The Virginia Tech Transportation Institute has received a federal grant from the U.S. Department of Transportation to study how autonomous vehicles interact with emergency vehicles and public safety providers.
VTTI, the second largest transportation research institute in the country, will use vehicles equipped with the NVIDIA DRIVE Hyperion platform to conduct these evaluations on public roads.
Emergencies or unexpected events can change the flow of traffic in a matter of minutes. Human drivers are trained to listen for sirens and watch for police officers directing traffic; however, this behavior may not be as instinctual to autonomous vehicles.
VTTI is working with NVIDIA as well as a consortium of automotive manufacturers organized through Crash Avoidance Metrics Partners (CAMP LLC) to study challenging and dynamic scenarios involving automated driving systems, such as encounters with public safety providers. Participating CAMP LLC members include General Motors, Ford, Nissan and Daimler. The team will also address ways to facilitate communications between these systems and with their supporting physical infrastructure.
The project will identify solutions and build highly automated Level 4 reference vehicles retrofitted with autonomous driving technology, as well as connected infrastructure to support them. In the final phase, VTTI and its partners will hold demonstrations on Washington, D.C., area highways to showcase the technology safely navigating challenging scenarios.
Safely maneuvering around emergency vehicles, including ambulances, fire trucks and police vehicles, is a key component to everyday driving.
The consequences of not doing so are serious. Over the past decade, ambulances experienced an average of about 170 crash-related delays per year, costing precious time in responding to and transporting emergency patients.
Additionally, not moving over for emergency vehicles is illegal. Every state has a “move over” law, requiring vehicles passing stopped police cars, ambulances or utility vehicles to vacate the nearest lane and slow down while passing.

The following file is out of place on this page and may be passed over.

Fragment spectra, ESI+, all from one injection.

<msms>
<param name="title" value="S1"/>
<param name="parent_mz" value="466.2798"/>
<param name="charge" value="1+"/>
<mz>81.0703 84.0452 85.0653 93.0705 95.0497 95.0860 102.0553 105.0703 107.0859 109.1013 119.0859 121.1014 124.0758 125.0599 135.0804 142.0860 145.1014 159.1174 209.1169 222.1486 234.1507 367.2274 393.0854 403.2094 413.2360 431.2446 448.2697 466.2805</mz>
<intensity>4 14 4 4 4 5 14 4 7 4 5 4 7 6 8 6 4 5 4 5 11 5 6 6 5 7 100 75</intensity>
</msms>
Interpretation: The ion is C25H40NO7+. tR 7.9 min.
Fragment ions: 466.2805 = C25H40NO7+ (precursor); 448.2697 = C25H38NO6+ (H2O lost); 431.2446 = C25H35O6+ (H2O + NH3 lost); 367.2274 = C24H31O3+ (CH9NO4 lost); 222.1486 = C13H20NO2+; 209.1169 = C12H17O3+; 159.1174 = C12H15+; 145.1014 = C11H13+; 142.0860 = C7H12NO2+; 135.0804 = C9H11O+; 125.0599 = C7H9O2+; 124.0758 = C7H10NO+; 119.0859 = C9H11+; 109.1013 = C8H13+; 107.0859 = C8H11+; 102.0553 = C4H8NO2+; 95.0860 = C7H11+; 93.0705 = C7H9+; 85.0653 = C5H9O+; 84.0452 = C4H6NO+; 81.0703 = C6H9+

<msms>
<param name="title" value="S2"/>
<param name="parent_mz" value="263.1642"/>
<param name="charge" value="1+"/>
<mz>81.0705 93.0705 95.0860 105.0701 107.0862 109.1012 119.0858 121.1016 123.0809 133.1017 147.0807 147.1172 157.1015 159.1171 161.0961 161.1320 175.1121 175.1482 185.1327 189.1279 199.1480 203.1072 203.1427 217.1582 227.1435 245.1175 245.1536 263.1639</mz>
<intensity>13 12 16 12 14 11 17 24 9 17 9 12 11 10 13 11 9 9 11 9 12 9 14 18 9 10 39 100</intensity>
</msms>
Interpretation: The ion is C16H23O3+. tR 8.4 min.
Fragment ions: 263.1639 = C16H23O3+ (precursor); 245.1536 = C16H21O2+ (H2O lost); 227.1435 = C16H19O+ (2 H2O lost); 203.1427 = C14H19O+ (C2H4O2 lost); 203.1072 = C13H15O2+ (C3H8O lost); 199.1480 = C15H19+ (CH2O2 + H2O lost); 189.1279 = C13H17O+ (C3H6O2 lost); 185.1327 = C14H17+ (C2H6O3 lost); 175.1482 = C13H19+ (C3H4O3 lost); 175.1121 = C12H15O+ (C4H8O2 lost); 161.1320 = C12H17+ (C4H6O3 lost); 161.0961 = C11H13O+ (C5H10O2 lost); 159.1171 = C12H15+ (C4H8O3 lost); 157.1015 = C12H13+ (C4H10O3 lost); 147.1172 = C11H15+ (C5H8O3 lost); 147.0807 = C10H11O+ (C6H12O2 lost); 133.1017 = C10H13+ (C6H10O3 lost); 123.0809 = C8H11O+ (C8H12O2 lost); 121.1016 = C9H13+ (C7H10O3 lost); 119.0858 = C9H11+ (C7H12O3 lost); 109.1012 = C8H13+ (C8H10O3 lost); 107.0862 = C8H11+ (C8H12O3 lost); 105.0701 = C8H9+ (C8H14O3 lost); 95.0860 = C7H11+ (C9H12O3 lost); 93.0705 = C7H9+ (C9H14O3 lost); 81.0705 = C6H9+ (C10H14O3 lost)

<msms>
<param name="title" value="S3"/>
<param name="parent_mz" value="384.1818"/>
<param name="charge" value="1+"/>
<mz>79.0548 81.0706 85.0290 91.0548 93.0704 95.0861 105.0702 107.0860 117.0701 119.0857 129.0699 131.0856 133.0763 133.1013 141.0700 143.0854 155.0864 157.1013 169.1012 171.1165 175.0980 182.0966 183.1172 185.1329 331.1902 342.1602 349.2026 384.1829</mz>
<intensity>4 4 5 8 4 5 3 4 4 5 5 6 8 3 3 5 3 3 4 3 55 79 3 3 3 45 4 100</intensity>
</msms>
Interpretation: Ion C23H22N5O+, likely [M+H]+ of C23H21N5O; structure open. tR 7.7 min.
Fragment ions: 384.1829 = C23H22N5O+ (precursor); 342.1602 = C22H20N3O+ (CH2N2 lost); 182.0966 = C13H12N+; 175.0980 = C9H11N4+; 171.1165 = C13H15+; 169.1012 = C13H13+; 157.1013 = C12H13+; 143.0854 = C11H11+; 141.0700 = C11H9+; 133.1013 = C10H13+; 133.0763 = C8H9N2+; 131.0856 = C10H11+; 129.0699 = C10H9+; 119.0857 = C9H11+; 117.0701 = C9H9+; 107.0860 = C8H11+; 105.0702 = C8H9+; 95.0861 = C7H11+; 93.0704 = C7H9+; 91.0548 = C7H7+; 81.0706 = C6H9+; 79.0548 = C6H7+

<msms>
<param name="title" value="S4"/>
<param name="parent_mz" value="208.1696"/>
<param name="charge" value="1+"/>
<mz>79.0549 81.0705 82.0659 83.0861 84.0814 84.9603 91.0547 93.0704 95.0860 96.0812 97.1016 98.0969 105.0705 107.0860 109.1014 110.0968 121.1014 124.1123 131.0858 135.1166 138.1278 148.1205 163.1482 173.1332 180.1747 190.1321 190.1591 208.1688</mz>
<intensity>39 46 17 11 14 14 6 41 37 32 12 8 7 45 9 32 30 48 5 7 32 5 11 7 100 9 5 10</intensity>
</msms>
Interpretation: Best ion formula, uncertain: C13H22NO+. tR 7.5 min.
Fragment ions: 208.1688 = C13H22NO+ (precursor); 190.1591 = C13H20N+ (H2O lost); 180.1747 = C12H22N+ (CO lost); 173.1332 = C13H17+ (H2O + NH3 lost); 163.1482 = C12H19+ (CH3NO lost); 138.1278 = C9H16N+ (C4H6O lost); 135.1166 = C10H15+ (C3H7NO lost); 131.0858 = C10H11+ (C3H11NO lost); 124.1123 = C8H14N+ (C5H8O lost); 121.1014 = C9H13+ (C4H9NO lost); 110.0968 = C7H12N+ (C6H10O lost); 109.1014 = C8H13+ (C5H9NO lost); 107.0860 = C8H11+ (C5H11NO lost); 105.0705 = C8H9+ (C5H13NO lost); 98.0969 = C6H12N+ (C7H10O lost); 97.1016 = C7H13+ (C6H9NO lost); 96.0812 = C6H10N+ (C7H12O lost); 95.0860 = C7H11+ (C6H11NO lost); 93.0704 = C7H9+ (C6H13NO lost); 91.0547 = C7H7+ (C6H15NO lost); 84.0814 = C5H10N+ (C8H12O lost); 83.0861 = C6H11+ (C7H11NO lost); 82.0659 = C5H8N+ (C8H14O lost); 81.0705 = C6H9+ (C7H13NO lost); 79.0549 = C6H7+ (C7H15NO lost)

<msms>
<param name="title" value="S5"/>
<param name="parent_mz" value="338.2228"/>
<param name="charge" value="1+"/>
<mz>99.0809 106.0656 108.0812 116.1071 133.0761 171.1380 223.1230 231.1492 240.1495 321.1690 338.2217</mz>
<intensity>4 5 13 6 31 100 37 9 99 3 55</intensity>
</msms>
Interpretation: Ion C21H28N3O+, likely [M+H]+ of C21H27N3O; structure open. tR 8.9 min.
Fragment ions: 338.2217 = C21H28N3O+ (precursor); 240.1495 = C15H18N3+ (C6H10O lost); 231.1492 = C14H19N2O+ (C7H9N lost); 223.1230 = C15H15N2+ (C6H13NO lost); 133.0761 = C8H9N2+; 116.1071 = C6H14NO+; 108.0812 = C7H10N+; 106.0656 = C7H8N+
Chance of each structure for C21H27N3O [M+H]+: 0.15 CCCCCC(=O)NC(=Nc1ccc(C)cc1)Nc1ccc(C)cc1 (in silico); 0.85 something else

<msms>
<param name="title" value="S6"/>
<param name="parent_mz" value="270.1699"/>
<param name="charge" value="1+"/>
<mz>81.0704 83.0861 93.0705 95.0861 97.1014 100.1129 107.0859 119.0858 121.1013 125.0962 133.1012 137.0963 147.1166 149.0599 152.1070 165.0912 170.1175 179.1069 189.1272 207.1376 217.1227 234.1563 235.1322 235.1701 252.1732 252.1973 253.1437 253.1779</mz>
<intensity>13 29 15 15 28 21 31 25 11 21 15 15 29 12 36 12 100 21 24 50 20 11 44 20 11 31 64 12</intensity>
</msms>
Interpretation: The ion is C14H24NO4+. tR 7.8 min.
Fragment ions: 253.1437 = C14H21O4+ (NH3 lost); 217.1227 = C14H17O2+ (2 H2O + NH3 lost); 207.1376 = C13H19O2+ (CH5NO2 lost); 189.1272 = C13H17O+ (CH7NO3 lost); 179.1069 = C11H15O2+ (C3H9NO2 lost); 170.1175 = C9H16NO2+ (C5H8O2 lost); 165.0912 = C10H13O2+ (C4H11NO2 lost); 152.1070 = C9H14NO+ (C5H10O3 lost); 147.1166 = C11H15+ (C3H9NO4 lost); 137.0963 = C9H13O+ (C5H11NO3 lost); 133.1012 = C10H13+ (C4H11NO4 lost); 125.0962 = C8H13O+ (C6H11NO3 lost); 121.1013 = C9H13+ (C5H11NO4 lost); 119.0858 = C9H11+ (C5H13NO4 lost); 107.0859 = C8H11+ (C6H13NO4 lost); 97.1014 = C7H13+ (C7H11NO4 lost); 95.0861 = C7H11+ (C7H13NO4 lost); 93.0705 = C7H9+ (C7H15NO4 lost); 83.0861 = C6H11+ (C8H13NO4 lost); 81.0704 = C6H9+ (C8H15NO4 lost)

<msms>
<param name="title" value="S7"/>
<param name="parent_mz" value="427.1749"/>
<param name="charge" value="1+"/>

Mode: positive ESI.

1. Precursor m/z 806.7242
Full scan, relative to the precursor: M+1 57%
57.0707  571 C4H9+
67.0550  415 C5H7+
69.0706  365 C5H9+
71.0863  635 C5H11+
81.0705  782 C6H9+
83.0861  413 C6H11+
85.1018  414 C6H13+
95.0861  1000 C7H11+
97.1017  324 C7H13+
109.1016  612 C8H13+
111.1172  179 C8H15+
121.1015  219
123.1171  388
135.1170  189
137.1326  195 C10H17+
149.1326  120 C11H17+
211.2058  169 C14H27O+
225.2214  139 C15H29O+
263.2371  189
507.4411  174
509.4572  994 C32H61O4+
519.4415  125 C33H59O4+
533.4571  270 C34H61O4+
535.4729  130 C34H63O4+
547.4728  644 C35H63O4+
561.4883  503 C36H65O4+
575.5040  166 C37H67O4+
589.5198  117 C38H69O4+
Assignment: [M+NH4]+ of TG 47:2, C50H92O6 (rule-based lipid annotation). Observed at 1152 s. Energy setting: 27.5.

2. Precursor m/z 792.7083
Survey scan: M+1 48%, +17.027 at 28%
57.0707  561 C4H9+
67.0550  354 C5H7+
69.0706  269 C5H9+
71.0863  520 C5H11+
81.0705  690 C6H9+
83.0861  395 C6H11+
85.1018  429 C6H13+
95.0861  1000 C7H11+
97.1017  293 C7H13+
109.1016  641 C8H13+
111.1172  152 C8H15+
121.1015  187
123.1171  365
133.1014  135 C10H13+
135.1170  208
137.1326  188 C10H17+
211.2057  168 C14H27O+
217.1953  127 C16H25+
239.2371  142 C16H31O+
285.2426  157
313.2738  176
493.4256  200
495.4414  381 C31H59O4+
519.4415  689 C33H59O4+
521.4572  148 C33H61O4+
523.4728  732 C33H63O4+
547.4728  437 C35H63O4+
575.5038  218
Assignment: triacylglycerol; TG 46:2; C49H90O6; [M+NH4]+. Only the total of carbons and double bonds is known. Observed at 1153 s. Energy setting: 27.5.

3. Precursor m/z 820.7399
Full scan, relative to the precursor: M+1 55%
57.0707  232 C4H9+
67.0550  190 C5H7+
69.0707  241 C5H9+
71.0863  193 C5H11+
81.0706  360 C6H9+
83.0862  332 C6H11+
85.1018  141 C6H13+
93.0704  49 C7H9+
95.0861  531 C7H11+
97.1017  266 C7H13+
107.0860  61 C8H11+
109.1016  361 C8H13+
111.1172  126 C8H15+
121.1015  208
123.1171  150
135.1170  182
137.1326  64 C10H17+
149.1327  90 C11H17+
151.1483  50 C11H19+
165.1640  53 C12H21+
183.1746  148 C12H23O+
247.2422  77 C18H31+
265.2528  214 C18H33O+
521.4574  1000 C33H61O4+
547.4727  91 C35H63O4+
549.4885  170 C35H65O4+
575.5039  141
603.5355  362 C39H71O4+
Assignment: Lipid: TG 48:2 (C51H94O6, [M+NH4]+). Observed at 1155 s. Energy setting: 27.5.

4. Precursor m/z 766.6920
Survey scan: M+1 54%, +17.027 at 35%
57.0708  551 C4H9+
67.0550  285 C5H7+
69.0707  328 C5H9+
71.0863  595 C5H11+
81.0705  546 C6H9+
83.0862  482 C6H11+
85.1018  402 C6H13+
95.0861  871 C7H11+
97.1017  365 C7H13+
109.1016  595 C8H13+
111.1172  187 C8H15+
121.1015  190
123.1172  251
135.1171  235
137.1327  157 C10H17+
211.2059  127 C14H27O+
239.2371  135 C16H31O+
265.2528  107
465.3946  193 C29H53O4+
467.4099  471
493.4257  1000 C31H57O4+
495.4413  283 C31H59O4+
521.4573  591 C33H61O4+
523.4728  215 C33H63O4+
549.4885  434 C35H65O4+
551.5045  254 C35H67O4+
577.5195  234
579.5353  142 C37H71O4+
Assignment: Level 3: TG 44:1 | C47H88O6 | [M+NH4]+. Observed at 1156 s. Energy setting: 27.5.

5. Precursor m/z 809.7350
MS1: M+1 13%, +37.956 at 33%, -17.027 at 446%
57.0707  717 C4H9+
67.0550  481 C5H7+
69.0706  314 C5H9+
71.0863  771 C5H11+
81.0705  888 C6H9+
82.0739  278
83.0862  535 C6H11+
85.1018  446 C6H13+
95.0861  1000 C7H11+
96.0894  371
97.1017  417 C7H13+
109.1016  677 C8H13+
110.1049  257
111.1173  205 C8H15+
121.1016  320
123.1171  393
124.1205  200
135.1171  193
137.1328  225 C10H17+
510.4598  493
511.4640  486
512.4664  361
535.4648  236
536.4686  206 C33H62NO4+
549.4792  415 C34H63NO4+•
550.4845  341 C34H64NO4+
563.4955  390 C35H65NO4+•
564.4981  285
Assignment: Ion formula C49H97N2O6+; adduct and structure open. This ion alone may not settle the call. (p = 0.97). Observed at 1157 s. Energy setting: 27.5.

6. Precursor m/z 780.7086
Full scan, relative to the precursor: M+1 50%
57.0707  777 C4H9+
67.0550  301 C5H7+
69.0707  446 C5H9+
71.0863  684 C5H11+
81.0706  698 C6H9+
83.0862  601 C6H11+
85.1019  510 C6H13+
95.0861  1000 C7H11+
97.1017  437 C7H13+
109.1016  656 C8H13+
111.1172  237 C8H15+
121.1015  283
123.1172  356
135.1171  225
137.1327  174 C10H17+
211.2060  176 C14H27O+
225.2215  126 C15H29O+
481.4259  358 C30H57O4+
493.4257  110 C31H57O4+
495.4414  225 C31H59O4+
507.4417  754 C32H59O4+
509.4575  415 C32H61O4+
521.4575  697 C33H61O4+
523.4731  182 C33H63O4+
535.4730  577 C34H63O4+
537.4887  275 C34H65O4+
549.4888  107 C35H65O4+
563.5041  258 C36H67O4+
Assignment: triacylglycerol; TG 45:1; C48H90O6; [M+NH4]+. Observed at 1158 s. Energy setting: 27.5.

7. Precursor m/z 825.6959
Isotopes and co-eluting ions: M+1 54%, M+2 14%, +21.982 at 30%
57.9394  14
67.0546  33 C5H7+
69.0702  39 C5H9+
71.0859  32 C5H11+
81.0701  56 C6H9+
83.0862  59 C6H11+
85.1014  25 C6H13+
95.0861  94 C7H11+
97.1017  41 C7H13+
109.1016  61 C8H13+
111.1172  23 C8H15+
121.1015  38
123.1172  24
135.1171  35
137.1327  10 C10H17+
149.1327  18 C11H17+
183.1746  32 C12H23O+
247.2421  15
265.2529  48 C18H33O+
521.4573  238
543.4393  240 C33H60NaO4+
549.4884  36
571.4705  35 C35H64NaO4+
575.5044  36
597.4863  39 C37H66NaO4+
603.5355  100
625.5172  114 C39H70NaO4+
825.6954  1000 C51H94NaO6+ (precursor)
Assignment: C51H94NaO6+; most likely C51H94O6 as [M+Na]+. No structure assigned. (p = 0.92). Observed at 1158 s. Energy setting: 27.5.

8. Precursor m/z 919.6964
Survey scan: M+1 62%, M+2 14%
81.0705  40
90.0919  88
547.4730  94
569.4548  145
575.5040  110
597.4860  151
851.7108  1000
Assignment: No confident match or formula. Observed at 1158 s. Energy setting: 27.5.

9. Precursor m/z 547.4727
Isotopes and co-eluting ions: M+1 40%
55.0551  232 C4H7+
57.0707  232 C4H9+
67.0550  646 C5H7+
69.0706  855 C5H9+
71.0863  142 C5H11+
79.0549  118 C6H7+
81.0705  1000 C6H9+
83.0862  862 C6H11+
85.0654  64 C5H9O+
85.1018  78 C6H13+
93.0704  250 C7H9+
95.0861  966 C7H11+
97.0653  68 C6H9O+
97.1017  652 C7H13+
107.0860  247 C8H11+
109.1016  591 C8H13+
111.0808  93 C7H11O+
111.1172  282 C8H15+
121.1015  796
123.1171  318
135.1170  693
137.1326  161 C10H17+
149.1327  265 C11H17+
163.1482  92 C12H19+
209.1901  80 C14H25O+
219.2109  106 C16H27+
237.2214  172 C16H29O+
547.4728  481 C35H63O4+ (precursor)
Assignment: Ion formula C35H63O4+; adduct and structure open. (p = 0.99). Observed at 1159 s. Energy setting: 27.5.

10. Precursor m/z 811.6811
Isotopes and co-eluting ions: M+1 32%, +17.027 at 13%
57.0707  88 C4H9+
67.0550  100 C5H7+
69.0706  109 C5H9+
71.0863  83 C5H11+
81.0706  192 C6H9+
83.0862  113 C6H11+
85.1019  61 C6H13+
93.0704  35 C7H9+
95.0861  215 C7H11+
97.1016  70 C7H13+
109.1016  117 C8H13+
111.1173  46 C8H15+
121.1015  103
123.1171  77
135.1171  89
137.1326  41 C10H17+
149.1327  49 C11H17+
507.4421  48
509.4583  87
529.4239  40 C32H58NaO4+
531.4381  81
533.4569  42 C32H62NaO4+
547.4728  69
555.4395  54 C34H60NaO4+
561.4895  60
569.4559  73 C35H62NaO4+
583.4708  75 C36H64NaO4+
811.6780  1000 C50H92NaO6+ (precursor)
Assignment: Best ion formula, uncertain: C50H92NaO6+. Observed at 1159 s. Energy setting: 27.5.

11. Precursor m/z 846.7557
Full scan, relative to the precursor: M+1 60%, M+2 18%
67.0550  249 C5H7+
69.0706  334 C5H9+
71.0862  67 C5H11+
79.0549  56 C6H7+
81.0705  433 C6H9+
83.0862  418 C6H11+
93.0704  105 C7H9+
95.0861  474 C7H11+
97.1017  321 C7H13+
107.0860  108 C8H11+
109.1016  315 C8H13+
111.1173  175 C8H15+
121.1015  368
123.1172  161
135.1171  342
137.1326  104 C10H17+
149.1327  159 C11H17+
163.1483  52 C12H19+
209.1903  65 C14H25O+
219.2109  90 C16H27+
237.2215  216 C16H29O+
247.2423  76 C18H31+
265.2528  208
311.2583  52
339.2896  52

Autonomous vehicles must comply with these traffic norms to deploy safely and at scale. AV fleets will need to be able to identify emergency vehicles, recognize whether lights or sirens are running and obey officers directing traffic.
Leveling Up with DRIVE Hyperion
VTTI will use Level 4 autonomous test vehicles to study how this technology will behave in emergency scenarios, helping determine what measures must be taken in development and infrastructure to facilitate seamless and safe interactions.
NVIDIA DRIVE Hyperion is an autonomous vehicle data collection and perception platform. It consists of a complete sensor suite and NVIDIA DRIVE AGX Pegasus in-car AI computing platform, along with the full software stack for autonomous driving, driver monitoring and visualization.
The high-performance, energy-efficient DRIVE AGX Pegasus AI computer achieves an unprecedented 320 trillion operations per second. The platform is designed and built for Level 4 and Level 5 autonomous systems, like those being tested in the VTTI pilot.
The DRIVE Hyperion developer kit can be integrated into a test vehicle, letting developers use DRIVE AV software and perform data collection for their autonomous vehicle fleet.
Using this technology, researchers can quickly develop a test fleet without having to build from the ground up. The ability to collect data with DRIVE Hyperion also ensures an efficient pipeline of conducting tests and studying the results.
With the collaboration among NVIDIA, VTTI and its automotive partners, this pilot program is slated to significantly advance research on the safe integration of autonomous driving technology into U.S. roadways.